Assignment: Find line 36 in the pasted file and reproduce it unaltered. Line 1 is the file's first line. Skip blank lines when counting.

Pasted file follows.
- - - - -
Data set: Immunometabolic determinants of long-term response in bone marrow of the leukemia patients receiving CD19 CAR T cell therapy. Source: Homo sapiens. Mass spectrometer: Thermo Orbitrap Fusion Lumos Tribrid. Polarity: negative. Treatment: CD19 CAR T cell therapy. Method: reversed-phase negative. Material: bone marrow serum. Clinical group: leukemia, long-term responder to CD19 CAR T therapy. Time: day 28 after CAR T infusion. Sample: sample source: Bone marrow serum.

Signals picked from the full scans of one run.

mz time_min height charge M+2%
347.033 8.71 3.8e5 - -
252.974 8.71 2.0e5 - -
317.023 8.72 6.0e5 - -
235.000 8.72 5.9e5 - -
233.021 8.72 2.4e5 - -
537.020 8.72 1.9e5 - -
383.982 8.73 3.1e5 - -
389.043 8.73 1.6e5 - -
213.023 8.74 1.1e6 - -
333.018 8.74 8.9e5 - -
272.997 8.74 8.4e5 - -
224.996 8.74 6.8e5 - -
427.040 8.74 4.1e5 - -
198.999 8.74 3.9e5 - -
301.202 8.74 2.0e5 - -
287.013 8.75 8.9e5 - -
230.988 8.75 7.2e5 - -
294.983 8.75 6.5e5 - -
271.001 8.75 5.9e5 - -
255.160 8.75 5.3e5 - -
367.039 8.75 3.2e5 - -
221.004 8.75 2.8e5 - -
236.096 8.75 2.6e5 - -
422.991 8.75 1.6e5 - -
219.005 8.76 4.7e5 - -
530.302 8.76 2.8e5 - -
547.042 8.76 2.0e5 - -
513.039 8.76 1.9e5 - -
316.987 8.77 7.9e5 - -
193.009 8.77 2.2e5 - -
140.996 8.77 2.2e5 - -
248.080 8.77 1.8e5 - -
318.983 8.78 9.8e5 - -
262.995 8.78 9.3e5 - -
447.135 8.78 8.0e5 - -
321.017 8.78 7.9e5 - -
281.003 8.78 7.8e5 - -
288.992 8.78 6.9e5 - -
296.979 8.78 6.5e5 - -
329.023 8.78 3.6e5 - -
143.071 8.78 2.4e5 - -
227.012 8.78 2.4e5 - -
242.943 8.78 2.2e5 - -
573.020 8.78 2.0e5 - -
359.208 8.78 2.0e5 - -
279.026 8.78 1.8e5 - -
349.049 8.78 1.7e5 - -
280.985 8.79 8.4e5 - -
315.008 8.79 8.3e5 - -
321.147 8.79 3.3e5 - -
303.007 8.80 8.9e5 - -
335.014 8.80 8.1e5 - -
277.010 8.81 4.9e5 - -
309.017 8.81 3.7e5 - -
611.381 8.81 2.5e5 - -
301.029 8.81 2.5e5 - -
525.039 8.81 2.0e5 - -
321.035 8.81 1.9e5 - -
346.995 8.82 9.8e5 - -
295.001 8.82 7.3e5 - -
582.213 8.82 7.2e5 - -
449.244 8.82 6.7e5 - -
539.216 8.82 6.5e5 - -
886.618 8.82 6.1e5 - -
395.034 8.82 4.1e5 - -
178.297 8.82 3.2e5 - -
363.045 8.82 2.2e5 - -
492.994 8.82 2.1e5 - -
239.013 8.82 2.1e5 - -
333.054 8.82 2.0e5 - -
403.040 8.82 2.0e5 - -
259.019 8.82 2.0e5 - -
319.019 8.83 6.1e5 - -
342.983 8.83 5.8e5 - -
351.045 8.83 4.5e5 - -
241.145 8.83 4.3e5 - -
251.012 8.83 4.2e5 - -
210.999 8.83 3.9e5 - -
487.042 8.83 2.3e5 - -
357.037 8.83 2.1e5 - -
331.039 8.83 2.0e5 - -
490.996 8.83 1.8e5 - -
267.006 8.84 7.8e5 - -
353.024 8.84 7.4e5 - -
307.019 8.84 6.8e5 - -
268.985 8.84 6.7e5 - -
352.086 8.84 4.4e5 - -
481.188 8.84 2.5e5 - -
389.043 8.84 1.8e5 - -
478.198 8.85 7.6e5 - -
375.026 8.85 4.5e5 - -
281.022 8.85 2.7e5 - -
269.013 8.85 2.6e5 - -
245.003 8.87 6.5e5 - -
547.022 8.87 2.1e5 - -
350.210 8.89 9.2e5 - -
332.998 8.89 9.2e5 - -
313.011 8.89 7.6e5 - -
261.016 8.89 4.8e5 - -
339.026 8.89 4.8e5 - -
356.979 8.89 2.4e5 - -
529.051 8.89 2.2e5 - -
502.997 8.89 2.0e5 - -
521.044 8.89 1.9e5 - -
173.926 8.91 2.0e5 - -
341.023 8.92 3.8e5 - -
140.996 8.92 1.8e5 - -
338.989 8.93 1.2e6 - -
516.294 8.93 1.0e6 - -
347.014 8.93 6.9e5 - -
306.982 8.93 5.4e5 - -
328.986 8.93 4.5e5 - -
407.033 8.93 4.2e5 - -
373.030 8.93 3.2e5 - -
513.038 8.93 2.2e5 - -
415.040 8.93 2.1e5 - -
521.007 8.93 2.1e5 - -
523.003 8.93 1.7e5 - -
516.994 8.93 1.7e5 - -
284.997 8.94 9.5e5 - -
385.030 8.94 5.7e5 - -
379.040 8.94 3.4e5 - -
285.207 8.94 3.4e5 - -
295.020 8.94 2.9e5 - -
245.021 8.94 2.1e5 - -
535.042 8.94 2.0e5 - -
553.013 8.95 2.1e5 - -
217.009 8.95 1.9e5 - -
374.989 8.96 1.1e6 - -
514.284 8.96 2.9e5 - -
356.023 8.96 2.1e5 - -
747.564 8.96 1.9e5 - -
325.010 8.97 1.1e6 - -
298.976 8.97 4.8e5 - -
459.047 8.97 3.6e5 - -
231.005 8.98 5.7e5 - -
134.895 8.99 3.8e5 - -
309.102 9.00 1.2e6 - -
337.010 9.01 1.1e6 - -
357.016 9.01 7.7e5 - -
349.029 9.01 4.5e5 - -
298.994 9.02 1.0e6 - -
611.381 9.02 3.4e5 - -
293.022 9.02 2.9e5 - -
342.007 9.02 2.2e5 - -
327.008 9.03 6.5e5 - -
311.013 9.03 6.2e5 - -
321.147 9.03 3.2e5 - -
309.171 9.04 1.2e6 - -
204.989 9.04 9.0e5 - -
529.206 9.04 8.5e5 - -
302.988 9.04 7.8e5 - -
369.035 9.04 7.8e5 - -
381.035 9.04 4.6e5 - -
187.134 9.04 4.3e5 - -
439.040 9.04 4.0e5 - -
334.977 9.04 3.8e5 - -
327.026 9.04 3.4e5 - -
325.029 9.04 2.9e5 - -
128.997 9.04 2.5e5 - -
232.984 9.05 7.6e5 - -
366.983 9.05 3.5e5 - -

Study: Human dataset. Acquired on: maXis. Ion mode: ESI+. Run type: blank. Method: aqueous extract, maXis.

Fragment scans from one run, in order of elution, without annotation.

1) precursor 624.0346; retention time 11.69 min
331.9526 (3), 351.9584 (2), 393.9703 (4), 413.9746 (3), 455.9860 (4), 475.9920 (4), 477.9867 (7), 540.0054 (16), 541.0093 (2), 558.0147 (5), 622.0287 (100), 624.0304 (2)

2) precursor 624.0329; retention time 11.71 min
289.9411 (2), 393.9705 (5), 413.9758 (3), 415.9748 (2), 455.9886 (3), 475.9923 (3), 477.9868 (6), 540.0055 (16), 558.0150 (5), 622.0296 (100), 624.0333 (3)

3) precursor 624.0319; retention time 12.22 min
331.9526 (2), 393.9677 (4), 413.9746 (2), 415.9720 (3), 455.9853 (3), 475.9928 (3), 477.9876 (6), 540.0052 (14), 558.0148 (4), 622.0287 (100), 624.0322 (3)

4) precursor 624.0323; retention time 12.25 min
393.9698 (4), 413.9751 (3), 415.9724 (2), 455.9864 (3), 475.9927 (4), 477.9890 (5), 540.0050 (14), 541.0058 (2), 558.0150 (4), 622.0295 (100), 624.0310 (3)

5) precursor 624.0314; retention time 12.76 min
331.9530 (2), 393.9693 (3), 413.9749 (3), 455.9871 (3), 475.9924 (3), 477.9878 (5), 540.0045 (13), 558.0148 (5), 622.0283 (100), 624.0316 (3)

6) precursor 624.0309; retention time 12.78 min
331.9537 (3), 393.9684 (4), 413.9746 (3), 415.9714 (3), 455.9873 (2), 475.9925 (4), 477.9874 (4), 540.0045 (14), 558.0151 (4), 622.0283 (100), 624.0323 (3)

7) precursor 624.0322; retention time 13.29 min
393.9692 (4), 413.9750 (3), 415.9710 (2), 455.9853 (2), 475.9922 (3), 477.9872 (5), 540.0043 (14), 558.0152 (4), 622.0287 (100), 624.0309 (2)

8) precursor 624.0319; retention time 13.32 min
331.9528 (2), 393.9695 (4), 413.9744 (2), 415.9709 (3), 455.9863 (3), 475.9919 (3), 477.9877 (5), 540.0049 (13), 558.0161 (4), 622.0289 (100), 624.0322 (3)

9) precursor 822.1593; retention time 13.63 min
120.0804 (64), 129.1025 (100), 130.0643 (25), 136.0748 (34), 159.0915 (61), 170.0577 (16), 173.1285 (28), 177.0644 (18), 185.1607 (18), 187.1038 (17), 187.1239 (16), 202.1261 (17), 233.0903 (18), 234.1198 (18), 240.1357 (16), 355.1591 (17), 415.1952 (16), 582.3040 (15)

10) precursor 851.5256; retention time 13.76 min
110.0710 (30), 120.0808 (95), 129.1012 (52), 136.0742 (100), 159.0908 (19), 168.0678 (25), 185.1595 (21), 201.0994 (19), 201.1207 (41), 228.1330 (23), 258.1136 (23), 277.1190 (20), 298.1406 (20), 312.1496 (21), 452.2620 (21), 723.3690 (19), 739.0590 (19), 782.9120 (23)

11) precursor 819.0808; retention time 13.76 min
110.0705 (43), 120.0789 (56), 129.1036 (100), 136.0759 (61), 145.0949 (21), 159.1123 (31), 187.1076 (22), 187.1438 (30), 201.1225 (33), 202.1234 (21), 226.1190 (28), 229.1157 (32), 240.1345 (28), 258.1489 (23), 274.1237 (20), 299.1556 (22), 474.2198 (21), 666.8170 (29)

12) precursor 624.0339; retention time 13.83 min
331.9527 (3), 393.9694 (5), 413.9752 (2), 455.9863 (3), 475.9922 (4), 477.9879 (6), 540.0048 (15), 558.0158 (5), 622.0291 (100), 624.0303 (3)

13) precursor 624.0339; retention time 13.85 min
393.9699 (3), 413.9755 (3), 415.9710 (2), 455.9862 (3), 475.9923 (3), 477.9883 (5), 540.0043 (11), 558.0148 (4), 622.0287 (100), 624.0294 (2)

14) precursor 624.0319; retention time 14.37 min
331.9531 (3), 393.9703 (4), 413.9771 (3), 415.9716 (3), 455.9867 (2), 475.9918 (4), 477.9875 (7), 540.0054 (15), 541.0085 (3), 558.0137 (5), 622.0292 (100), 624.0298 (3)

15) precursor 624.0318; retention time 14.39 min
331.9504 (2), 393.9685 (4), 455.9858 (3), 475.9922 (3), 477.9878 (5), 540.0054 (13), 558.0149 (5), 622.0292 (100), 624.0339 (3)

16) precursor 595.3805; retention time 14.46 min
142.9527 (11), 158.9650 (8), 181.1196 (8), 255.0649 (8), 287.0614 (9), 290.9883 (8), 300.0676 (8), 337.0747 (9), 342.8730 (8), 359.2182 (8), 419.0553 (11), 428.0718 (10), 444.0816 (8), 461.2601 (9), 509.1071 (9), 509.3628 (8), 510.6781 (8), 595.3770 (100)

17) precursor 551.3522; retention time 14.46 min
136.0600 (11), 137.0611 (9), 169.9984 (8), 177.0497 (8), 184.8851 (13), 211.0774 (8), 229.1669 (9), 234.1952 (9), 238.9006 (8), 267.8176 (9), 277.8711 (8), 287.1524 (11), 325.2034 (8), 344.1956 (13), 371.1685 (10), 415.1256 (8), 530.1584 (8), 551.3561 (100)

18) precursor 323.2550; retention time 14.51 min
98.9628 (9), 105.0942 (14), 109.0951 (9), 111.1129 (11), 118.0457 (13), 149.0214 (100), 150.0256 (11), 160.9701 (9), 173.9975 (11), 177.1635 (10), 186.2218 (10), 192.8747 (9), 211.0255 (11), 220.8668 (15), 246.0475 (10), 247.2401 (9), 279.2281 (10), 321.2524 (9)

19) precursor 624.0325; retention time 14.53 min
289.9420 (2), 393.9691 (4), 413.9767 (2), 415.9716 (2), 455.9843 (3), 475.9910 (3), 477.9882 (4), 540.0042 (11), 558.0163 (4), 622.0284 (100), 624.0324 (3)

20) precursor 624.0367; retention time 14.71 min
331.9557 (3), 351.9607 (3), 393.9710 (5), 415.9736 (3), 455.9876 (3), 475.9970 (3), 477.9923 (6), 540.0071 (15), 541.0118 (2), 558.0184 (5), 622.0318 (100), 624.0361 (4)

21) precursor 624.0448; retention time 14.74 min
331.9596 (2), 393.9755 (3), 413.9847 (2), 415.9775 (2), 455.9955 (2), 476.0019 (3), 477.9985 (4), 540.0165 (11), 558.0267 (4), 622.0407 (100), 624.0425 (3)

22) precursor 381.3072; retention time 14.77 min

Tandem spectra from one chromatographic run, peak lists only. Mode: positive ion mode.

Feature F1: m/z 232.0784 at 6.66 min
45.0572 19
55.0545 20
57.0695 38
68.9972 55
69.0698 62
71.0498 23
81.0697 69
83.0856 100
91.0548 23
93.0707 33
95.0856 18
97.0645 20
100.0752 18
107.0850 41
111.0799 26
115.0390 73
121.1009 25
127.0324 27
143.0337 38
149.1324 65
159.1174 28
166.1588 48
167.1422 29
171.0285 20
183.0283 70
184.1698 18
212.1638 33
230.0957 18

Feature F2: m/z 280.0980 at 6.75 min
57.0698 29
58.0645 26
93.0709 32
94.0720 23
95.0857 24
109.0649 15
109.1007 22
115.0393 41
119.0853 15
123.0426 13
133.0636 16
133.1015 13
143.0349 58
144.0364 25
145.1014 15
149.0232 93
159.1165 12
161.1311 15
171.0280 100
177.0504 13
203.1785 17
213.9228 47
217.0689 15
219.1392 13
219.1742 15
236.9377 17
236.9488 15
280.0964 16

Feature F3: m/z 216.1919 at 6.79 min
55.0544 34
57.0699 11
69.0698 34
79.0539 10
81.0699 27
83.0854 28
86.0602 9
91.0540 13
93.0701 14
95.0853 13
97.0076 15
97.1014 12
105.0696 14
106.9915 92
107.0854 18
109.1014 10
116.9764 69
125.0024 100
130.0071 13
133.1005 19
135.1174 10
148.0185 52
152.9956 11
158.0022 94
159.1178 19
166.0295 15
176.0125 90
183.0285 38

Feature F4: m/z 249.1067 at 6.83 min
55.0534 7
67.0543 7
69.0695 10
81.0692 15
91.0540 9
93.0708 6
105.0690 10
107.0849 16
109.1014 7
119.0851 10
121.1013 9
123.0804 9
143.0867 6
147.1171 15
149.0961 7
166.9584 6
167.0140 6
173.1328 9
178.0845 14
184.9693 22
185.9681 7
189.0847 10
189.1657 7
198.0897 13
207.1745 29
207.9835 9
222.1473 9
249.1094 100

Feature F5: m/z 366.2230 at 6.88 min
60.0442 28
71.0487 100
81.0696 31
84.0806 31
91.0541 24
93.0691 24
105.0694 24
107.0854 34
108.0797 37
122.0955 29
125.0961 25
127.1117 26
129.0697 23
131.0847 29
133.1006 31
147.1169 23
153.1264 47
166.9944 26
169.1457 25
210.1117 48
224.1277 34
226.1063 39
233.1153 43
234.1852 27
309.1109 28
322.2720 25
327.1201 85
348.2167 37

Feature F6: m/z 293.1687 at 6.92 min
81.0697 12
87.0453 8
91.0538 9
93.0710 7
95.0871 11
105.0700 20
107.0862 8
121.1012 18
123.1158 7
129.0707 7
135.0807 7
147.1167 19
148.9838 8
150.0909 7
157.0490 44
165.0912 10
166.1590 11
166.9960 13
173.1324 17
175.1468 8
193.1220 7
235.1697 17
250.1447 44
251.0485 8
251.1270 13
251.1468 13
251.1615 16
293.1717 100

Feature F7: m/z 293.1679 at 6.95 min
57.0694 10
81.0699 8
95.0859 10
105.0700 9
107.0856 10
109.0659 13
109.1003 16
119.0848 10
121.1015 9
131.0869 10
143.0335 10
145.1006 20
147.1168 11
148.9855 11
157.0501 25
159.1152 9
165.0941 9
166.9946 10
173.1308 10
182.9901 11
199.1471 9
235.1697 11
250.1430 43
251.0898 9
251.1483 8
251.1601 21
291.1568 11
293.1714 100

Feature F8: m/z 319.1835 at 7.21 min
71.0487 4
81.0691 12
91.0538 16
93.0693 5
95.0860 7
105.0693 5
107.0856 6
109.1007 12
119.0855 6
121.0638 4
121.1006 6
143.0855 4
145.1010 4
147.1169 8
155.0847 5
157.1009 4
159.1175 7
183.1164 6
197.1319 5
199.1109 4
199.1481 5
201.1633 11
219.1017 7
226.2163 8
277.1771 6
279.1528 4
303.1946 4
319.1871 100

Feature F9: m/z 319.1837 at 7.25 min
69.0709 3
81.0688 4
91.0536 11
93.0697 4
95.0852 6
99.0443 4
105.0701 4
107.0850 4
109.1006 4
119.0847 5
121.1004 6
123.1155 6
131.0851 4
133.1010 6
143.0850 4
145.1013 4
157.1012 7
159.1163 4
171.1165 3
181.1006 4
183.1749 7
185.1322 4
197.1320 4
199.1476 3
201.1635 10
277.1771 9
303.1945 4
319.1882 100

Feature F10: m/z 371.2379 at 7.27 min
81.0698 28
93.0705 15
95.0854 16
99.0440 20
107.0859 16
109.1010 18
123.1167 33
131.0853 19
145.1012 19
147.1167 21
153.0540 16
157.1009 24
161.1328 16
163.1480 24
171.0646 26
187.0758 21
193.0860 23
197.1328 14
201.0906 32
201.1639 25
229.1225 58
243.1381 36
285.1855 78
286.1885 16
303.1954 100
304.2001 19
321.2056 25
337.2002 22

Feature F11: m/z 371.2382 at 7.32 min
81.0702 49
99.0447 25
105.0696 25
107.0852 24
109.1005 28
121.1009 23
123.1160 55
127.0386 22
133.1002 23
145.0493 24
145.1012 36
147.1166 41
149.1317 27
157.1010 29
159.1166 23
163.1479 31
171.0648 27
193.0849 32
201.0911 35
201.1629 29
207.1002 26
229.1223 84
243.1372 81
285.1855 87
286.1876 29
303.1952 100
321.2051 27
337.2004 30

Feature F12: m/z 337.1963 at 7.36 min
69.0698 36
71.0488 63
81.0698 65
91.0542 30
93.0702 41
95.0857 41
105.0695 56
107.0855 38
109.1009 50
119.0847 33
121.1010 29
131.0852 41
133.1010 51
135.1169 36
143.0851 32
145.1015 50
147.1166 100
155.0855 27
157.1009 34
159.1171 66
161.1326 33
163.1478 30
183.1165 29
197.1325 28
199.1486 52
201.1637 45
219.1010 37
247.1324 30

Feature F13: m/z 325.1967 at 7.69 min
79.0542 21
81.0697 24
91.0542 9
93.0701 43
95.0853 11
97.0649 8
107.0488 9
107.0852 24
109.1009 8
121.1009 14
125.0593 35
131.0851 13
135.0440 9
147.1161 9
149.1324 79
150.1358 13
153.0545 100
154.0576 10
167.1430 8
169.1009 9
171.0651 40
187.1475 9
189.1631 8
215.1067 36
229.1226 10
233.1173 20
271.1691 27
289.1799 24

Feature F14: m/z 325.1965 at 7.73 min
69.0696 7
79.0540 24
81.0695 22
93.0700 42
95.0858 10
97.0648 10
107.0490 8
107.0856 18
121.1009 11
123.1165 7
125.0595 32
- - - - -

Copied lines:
318.983 8.78 9.8e5 - -